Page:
Victoria is expecting overseas migration and international student numbers to remain below pre-pandemic levels until the middle of 2025.
Thursday’s state budget predicted overseas students, previously worth almost $14 billion a year to the Victorian economy, would begin “slowly” returning to Victoria from the start of 2022.
Treasury also warned that further delays to the reopening of borders and the global vaccine rollout presented a “key downside risk” for the budget.
Victorians are also forecast to flock overseas once international borders reopen, with outbound tourism to outweigh inbound tourism once border restrictions ease.
The state hopes the federal government will agree to pay for its proposed village-style quarantine accommodation in Melbourne’s north, with no money set aside beyond the $15 million already spent on planning.
Treasurer Tim Pallas said conversations with the Morrison government about the proposed facility at Mickleham had been “incredibly positive”.
Thursday’s budget also did not disclose how much Victoria would spend on hotel quarantine in the coming months. To the end of March 31, the program had cost $442 million since last July.
Despite hotel quarantine remaining in place until at least the end of 2021, when the alternative quarantine site would be built, there was no accounting for how much the government would spend on hotels until then.
The budget identifies delays in the global rollout of the coronavirus vaccine, and in turn the sustained closure of Australia’s borders, as a “key downside risk” to the path back to surplus.
Net overseas migration was the largest driver of Victoria’s population growth for more than a decade until last year when the block on incoming migrants was compounded by foreigners and international students returning home.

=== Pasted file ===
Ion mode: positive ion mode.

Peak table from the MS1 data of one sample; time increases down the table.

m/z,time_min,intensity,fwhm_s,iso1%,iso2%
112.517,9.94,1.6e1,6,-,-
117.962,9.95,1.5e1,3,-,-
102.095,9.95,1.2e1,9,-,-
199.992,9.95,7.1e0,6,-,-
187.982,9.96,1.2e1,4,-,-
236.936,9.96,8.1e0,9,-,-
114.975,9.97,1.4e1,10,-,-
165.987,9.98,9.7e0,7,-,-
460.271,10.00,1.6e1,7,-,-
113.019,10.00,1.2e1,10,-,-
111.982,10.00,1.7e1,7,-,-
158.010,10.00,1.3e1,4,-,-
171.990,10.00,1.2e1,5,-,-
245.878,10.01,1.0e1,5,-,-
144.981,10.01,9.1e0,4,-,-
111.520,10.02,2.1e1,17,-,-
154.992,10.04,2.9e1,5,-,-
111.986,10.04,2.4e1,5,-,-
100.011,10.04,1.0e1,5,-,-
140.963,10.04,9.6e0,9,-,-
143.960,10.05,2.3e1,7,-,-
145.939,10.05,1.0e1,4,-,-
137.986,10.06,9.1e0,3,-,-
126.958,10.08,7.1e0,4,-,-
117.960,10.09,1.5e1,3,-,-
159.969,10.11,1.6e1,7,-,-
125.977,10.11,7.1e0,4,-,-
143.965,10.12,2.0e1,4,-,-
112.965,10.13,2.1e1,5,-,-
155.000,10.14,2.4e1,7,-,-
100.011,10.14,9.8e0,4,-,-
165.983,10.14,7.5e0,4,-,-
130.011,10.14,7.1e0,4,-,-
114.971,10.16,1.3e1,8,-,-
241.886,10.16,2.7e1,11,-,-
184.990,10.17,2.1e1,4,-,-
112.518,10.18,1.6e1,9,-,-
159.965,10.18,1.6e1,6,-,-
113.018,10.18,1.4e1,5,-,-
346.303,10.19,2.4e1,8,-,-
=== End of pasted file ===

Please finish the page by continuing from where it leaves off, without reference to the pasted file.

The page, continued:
The budget expects Victoria’s population will grow by 0.3 per cent in 2021-22, 1.2 per cent in 2022-23 and 1.7 per cent in each of the two years after that.
Mr Pallas said that while the forecasts on migration and students were dependent on many variables, he had a “high degree of confidence in our capacity to project where we’re likely to be”.
“These numbers are, for example, much more conservative in terms of the numbers than the federal government have put in place,” the Treasurer said on Thursday.
“And I think they therefore put us in the solid position to have a lot more confidence about the projections that we’ve plotted and the way out of the economic event that has affected this state.”
Equity Economics lead economist Angela Jackson said governments faced a difficult task forecasting population growth during the pandemic but Victoria had made a “strong assumption” on migration bouncing back.
“The question is how realistic can it be? Are people going to be willing or able to move at the same levels as before?” Dr Jackson said.
“In Victoria particularly, economic growth is more linked to people than states with iron ore supplies. So migration and international education are critical, presenting an even more significant risk compared to the rest of the country if the state’s assumptions turn out to be overly ambitious.”
If the vaccine rollout and economic recovery is slower than expected overseas, the state government expects domestic business confidence will also suffer as Victorian companies put off investment decisions.